Finding Uranus Moons Is A Titania Achievement 

Uranus' moons are for the most part rather small.

There are 27 natural satellites orbiting the planet but only five are worth trying to find for the backyard stargazer.

Uranus itself is so far away from Earth that its peak brightness is only about 6th magnitude. Barely visible to the naked eye under very dark skies.

So naturally its tiny moons are virtually impossible to find in amateur telescopes.

Although larger high-end scopes can bring them into sight.

These moons made of ice and rock are, combined, less than half the mass of Triton the largest satellite of Neptune.

Titania the largest of the five is less than half the size of the Moon.

In order from the planet are:

The names of the first four to be discovered were suggested by John Herschel in 1852(Miranda wasn't discovered until 1948)


Uranus' moon Miranda

Apparent Magnitude: 15.8

Orbit Time: 33.5 hours

Discovered: 2/16/1948 by Gerard Kuiper

Miranda is the smallest of the five major Uranian moons and closest to the planet.


Uranus' moon Ariel

Apparent Magnitude: 14.4

Orbit Time: 2.5 days

Discovered: 10/24/1851 by William Lassell

Miranda is second from the planet and is one of the Solar System's smaller moons. Of the 19 natural satellites that are spherical in shape, Miranda is 14th in diameter.

Discovered on the same day as Umbriel.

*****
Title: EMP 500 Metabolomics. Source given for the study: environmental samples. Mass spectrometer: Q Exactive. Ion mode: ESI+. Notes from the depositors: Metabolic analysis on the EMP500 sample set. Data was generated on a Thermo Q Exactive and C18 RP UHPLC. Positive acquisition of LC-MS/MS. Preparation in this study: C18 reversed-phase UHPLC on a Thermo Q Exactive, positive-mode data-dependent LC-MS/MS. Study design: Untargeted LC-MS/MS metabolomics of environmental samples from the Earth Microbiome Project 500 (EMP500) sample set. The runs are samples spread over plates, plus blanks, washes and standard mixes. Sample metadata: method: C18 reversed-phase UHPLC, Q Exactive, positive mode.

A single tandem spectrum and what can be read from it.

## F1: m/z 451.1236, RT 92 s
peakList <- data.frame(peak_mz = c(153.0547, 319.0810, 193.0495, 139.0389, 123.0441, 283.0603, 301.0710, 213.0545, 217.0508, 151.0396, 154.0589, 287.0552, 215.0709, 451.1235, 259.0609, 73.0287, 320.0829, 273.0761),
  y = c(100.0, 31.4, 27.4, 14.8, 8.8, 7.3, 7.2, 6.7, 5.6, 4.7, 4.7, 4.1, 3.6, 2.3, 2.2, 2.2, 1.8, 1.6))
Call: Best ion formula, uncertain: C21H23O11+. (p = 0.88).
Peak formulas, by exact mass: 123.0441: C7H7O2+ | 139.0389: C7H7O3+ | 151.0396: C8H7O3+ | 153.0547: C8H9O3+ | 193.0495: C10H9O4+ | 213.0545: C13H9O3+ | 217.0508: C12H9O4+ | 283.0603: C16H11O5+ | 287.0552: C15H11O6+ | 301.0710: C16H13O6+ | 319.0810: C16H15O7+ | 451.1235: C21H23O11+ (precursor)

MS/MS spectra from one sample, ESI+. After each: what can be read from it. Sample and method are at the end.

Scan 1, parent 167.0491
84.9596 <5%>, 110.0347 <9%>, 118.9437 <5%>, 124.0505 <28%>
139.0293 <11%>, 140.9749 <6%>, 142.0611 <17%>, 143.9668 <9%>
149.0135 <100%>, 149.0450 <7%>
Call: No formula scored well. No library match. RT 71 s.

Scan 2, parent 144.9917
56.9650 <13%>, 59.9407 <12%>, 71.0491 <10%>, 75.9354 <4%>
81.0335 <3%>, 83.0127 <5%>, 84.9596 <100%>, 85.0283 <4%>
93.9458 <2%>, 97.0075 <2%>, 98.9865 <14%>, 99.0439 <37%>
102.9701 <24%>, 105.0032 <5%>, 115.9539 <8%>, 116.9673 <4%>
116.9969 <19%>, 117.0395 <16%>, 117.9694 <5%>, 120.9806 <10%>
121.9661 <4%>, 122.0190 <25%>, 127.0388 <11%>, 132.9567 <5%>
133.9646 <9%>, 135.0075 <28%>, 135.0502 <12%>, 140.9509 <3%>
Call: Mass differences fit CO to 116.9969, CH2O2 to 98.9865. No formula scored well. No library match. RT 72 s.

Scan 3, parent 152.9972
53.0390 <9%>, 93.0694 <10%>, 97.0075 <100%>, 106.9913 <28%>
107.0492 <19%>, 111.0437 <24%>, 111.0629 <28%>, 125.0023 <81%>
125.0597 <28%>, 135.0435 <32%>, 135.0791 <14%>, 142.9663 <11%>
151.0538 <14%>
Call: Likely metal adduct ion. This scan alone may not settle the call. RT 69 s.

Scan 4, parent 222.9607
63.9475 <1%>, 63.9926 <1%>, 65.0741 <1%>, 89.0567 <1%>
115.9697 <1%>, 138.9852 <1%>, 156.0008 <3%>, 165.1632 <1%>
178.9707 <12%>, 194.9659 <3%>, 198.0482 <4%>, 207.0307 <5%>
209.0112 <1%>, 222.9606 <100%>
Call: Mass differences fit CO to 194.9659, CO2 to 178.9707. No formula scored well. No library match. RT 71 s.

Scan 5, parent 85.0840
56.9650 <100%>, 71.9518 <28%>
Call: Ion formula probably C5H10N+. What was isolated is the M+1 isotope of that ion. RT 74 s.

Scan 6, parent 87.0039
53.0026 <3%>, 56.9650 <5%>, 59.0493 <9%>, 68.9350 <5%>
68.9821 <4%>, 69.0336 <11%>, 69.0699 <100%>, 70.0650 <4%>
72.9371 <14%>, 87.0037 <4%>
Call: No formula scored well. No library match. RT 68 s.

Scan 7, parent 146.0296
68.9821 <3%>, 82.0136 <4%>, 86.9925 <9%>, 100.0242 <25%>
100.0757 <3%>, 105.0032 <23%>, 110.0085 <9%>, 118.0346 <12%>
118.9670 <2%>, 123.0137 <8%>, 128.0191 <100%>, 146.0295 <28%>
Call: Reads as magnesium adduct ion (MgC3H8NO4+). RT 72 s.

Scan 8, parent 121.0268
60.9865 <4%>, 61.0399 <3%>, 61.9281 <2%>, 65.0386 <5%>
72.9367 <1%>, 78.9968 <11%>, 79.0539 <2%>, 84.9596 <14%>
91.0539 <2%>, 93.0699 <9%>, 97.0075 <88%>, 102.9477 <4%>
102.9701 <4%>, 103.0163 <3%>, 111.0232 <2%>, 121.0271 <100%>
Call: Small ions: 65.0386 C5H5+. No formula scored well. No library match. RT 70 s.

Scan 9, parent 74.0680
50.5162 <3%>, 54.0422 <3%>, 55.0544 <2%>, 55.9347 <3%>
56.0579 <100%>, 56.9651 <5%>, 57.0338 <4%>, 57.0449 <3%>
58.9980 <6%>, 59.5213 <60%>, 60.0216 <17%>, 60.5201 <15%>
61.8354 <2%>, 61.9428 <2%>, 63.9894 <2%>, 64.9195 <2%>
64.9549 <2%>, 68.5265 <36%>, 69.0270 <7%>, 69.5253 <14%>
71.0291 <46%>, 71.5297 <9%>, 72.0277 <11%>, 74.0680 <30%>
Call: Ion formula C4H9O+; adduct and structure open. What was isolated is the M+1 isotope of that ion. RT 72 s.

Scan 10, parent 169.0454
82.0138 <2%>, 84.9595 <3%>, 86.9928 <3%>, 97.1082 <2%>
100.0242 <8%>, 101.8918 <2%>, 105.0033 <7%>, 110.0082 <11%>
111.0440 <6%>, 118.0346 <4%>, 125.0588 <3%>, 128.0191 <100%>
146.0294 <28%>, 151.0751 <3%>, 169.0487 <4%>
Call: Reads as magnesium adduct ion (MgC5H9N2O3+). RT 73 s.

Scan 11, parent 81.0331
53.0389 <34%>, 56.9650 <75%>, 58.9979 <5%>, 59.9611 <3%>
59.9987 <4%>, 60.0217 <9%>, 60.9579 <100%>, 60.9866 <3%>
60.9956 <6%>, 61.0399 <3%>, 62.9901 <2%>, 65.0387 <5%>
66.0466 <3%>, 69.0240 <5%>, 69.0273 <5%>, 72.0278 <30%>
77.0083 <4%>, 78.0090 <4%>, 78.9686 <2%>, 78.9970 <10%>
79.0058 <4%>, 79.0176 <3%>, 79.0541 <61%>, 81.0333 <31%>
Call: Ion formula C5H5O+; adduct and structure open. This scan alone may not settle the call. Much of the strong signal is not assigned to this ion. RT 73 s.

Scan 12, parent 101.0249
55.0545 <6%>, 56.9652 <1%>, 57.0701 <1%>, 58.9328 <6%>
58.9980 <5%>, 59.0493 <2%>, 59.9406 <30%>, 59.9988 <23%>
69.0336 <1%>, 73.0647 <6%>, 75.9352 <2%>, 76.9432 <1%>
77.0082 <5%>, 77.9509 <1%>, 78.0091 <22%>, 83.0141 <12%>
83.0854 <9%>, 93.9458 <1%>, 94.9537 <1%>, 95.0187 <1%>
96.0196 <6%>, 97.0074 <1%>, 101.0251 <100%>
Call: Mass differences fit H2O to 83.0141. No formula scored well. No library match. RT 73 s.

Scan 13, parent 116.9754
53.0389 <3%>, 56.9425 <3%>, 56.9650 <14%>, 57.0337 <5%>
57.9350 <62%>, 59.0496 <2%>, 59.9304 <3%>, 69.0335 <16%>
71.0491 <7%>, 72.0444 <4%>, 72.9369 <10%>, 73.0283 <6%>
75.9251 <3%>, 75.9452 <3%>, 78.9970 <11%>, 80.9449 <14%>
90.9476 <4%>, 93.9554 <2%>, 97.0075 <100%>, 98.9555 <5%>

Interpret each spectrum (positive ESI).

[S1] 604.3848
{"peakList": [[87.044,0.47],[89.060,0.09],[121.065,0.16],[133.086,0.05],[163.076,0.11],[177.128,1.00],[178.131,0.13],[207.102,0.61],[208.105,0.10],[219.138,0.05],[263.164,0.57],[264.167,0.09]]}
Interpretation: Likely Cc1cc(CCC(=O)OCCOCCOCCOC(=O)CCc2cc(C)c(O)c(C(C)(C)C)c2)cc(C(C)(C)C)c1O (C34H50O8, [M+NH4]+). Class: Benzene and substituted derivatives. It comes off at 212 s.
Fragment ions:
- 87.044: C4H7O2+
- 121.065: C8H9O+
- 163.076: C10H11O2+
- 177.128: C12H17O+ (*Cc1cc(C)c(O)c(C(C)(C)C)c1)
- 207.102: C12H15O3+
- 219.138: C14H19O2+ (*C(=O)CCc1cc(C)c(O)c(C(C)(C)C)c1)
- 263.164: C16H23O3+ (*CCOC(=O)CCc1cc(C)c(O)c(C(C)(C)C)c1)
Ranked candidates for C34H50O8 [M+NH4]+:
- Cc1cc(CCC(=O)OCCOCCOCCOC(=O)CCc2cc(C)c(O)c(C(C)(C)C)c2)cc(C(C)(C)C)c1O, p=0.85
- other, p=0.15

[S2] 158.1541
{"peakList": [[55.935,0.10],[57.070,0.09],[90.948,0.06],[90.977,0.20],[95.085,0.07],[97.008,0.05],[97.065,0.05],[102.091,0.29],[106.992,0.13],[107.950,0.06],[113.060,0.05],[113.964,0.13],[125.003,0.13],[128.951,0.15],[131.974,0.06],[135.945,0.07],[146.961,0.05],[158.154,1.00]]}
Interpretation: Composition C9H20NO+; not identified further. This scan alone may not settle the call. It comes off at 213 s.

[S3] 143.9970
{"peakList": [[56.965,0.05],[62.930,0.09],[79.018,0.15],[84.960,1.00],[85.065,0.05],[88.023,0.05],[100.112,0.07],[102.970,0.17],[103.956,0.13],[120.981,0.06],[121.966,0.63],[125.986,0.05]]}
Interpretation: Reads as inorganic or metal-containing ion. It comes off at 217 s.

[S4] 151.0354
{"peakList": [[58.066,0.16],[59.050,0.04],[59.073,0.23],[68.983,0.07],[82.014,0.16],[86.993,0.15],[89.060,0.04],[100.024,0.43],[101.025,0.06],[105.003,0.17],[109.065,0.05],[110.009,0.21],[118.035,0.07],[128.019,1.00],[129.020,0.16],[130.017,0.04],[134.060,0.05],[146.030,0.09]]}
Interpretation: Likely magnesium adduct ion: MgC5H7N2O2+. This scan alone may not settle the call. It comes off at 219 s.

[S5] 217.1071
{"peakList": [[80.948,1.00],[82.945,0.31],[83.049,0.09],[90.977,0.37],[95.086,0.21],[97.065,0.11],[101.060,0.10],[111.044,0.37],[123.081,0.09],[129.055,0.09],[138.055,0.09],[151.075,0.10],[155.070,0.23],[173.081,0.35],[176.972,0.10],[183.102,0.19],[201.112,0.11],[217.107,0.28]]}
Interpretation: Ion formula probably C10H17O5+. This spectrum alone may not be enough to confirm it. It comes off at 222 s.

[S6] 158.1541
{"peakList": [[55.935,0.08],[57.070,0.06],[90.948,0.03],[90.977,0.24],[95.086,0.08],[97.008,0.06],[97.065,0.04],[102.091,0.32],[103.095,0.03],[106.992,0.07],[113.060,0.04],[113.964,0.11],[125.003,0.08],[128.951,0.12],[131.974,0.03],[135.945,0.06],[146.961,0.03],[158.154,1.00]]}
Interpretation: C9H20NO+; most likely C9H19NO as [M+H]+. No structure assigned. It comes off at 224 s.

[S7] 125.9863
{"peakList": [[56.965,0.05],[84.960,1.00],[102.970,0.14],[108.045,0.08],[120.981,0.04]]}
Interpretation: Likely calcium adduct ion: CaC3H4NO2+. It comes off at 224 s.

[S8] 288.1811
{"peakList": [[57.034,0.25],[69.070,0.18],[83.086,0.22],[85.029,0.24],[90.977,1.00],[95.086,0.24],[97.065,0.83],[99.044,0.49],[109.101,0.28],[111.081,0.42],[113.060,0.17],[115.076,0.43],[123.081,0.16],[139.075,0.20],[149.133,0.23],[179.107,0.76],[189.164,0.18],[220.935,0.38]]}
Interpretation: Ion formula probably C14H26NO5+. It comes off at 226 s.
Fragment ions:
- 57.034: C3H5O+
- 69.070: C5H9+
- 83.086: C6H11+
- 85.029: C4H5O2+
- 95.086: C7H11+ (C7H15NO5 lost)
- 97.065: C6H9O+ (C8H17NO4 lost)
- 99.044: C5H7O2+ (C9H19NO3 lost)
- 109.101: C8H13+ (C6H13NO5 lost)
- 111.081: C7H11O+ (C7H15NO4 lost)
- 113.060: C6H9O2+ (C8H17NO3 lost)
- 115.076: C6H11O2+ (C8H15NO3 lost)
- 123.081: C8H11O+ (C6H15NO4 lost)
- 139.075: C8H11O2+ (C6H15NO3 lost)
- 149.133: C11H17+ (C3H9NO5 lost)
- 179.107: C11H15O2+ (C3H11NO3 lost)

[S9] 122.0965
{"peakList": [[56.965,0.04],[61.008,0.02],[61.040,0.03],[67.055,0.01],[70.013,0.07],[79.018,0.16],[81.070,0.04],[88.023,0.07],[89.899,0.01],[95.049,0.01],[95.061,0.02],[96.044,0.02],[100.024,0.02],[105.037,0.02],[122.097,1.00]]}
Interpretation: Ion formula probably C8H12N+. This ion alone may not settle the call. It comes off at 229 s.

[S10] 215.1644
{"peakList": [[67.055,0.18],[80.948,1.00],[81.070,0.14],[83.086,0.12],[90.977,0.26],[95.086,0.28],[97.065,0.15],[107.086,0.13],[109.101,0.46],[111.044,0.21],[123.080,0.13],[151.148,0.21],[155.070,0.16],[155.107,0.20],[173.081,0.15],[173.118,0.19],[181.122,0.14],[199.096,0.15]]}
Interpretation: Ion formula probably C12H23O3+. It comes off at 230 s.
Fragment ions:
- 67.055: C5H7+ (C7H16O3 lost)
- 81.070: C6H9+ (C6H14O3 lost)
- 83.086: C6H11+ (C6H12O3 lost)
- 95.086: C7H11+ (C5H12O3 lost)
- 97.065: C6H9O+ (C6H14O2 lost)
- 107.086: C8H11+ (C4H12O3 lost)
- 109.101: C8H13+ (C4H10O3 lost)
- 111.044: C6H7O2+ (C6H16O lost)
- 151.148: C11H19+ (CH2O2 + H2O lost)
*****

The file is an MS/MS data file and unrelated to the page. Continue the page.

Uranus' moon Umbriel

Apparent Magnitude: 14.5

Orbit Time: 4 days

Discovered: 10/24/1851 by William Lassell

Lassell discovered Umbriel and Ariel the same night.

Consisting mainly of ice with a rocky core and an ice mantle Umbriel was subjected to much cratering from impacts and has the darkest surface of the five major moons.


Uranus' moon Titania

Apparent Magnitude: 13.9

Orbit Time: 8 days 17 hours

Discovered: 1/11/1787 by William Herschel

Fourth in distance and the largest of Uranus' moons is Titania.

Discovered with Oberon, Titania is mostly ice and rock in equal parts.

The eighth largest moon in the Solar System.


Uranus' moon Oberon

Apparent Magnitude: 14.1

Orbit Time: 13.5 days

Discovered: 1/11/1781 by William Herschel

the second largest of Uranus' Moons, Oberon was discovered at the same time as Titania.

The ninth most massive moon in the Solar System, Herschel's telescope was the only one used to view Oberon and Titania for nearly 50 years.


Because of the unusual orbit of Uranus on its side the north and south poles of the planet and the moons are subject to 42 years of sunlight followed by 42 years of darkness during the 84 year orbit of Uranus around the Sun.

› Uranus' Moons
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